10.6. Reaction: Nitration
It is possible to change a hydrogen (H) into a nitro group (NO2) on an aromatic ring (Scheme 10.6). This is often referred to as nitration.
Directly using nitric acid (HNO3) will not result in nitration without a catalyst. The catalyst used is sulfuric acid (H2SO4) which always comes contaminated with a small amount of water (H2O).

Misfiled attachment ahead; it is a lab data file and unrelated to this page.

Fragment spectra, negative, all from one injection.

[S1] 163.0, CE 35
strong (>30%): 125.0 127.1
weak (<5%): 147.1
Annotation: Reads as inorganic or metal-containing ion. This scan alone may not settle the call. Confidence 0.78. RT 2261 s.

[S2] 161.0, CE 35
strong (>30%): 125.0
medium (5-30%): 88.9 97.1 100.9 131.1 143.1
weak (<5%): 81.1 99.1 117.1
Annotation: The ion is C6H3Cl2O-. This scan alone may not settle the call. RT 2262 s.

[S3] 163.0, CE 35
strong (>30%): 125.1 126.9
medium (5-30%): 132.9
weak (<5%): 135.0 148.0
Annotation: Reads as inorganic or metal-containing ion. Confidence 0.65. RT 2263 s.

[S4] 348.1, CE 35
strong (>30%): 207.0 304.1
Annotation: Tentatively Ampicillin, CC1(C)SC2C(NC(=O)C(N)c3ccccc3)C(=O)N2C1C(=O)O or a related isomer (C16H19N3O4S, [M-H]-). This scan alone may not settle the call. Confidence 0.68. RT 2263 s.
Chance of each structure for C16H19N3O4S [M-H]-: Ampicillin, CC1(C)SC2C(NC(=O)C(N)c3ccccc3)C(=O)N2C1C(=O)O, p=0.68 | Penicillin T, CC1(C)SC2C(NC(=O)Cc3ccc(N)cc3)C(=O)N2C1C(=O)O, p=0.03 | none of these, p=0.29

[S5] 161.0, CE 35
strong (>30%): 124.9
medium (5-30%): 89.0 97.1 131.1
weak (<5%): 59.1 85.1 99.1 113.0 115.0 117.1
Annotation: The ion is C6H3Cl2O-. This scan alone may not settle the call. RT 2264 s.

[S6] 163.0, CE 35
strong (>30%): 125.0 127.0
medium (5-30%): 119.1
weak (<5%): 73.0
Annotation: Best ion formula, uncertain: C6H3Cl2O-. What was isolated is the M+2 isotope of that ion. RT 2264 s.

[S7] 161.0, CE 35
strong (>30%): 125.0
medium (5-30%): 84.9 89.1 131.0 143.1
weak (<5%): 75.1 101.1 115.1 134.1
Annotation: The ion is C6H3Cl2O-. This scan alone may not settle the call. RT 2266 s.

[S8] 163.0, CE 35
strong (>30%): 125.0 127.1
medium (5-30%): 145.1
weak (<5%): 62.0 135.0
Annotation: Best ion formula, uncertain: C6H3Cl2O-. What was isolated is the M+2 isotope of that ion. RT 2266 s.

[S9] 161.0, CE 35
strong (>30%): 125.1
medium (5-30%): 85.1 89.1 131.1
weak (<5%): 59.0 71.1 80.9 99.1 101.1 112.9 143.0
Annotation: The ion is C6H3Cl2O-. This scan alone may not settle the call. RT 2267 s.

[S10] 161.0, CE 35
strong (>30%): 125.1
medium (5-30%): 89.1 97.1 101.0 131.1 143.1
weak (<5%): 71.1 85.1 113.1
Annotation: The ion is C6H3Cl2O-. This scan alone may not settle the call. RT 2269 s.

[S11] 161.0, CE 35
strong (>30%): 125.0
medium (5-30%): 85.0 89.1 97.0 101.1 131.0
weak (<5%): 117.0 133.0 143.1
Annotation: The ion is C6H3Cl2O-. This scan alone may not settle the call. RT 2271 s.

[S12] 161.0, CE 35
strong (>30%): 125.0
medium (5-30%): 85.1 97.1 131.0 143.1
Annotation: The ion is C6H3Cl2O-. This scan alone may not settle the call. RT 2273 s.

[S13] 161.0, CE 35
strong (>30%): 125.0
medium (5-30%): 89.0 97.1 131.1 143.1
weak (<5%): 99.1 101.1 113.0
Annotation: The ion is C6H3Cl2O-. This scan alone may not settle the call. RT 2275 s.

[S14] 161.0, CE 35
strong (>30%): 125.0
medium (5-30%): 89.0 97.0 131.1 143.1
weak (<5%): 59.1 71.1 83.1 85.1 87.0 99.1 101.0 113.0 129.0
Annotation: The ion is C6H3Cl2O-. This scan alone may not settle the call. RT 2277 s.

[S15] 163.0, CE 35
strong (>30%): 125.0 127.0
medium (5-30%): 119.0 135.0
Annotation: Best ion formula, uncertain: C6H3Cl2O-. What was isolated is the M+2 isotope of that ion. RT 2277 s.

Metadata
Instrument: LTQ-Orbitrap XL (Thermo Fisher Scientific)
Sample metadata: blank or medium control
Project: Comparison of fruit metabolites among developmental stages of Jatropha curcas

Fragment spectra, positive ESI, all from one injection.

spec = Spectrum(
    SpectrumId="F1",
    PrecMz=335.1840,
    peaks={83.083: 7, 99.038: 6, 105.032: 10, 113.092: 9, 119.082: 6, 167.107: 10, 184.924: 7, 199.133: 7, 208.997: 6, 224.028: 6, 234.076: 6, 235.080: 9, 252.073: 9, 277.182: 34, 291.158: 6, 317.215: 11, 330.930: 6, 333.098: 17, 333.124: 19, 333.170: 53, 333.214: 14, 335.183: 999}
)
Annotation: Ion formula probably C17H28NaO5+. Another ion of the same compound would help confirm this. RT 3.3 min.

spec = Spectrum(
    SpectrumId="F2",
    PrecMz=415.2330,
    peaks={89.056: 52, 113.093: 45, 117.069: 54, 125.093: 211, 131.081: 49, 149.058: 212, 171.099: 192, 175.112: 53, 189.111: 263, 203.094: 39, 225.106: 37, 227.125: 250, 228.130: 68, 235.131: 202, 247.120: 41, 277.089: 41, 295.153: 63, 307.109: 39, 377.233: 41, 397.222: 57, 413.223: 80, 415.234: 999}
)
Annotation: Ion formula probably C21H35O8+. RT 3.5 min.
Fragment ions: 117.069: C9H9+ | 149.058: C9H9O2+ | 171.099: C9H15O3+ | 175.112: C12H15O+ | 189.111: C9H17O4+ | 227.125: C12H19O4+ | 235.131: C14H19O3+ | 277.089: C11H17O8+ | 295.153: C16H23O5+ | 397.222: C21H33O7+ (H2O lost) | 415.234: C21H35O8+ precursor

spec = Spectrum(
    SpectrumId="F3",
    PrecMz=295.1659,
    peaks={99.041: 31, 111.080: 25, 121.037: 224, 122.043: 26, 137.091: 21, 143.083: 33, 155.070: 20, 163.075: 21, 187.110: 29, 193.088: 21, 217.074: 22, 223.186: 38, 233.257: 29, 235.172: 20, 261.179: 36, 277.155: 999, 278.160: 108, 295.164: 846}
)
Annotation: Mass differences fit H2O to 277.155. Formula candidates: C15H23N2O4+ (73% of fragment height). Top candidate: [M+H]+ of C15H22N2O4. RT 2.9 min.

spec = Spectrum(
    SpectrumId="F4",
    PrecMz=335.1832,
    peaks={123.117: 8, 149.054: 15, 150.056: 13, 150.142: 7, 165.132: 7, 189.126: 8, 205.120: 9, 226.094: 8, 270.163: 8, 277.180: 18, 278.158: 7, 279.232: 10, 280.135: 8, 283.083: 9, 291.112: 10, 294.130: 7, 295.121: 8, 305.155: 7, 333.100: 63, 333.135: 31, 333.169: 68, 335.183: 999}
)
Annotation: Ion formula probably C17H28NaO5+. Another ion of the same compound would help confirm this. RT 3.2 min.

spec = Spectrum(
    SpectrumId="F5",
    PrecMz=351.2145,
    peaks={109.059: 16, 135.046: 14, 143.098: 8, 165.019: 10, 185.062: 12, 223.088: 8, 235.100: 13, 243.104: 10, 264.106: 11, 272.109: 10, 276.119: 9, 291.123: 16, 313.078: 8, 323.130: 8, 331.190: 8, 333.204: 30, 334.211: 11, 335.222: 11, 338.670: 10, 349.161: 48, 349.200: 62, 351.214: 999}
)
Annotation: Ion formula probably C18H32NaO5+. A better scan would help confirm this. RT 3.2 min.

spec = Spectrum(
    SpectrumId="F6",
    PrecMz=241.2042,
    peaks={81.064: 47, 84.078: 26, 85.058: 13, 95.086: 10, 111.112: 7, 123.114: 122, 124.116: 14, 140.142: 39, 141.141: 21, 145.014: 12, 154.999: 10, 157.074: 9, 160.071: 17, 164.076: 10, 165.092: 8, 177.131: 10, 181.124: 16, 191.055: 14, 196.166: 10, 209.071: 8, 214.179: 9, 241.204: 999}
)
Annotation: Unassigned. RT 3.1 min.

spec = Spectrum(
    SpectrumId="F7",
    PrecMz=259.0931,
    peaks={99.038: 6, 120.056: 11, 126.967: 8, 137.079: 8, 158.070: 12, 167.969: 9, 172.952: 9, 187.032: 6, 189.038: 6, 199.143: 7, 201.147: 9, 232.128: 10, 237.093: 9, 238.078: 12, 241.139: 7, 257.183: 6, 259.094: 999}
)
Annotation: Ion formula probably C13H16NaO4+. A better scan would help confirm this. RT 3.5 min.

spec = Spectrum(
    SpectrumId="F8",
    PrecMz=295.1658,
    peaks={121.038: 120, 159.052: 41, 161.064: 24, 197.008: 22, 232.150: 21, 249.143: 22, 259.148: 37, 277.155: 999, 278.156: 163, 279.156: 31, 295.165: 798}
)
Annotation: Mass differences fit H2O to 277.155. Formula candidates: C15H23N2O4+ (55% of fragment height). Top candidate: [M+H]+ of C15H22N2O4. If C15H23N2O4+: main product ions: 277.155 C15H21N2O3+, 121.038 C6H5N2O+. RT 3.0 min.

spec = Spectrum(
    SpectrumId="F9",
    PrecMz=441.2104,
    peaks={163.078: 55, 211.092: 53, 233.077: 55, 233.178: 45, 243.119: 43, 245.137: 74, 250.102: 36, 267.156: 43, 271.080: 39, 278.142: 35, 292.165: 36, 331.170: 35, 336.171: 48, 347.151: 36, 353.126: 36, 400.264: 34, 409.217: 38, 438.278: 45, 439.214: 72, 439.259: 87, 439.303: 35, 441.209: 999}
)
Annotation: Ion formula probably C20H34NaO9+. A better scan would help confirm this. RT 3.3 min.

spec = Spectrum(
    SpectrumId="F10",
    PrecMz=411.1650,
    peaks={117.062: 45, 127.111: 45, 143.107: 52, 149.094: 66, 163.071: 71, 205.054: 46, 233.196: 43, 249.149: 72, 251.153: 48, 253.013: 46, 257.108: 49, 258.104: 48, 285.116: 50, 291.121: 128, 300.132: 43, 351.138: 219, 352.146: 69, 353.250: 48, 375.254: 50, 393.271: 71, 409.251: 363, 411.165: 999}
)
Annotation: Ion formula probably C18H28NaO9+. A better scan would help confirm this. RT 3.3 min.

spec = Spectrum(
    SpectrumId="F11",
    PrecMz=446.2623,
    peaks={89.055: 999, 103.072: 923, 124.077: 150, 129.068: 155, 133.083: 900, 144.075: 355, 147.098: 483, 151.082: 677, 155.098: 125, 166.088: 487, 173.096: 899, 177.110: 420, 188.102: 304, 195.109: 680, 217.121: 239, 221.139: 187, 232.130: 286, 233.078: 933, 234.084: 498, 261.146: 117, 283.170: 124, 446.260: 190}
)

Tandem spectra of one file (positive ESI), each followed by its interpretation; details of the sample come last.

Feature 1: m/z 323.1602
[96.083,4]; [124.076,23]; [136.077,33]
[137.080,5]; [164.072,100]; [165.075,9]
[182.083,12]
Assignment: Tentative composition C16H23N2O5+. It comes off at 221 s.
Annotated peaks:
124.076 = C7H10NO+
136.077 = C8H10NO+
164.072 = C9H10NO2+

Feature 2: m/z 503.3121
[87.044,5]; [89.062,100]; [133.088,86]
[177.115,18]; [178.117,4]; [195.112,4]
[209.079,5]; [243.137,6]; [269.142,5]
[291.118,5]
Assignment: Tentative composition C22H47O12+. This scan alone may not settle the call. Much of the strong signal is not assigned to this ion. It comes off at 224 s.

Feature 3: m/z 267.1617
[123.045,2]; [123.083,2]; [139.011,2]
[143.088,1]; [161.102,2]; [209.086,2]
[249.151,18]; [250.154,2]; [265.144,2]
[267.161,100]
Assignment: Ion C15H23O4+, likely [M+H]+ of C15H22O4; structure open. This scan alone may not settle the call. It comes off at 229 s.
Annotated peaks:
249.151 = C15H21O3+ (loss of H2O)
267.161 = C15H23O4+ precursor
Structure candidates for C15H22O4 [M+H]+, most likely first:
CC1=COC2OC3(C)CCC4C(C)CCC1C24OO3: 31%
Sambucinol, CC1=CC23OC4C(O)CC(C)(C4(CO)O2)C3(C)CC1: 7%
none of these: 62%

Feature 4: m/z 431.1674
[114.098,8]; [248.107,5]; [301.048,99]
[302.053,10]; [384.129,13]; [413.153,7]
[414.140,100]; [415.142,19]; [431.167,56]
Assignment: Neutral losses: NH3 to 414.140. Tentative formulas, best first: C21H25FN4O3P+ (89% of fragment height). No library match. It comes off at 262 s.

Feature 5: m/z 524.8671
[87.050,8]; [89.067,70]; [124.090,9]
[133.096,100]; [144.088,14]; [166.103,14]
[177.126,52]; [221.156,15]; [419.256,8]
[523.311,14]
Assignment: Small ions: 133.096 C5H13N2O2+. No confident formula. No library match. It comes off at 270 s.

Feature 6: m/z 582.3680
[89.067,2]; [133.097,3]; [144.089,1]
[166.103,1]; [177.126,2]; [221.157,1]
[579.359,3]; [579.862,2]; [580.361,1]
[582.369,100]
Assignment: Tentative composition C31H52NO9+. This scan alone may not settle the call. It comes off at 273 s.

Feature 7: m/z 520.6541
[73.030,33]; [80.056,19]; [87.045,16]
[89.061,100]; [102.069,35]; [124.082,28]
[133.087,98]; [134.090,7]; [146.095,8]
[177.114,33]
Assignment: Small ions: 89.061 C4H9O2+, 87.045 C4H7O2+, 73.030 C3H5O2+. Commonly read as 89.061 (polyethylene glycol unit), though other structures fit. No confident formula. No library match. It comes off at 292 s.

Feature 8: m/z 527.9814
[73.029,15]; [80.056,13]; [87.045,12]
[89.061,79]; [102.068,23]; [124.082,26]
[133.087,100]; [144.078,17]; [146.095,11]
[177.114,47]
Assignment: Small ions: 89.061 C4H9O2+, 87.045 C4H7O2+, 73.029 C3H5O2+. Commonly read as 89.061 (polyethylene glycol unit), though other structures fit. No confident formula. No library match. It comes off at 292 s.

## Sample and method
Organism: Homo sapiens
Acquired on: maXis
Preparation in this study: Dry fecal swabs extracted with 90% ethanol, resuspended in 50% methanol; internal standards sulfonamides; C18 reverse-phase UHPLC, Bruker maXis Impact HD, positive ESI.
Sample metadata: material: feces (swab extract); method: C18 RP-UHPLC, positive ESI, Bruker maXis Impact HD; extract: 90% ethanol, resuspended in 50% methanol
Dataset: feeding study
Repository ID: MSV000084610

The overall mechanism for this reaction has the same two main steps but has additional activation steps (Scheme 10.7). The sufuric acid reacts with water to form hydronium (not shown). This is the active catalyst. First, the electrophile (HNO3) gets activated by the catalyst. It then ejects water and forms a nitronium ion (NO2+). This greatly increases its electrophilicity. Then, a π bond from the aromatic ring (nucleophile) attacks the nitronium (activated electrophile). This creates a new C-N bond and a carbocation. Finally, water (nucleophile/base) removes the original hydrogen (electrophile/acid), which regenerates aromaticity and the catalyst. Some texts show the sulfuric acid directly reacting with the nitric acid to form the nitronium. Since water is present, this is unlikely to be accurate.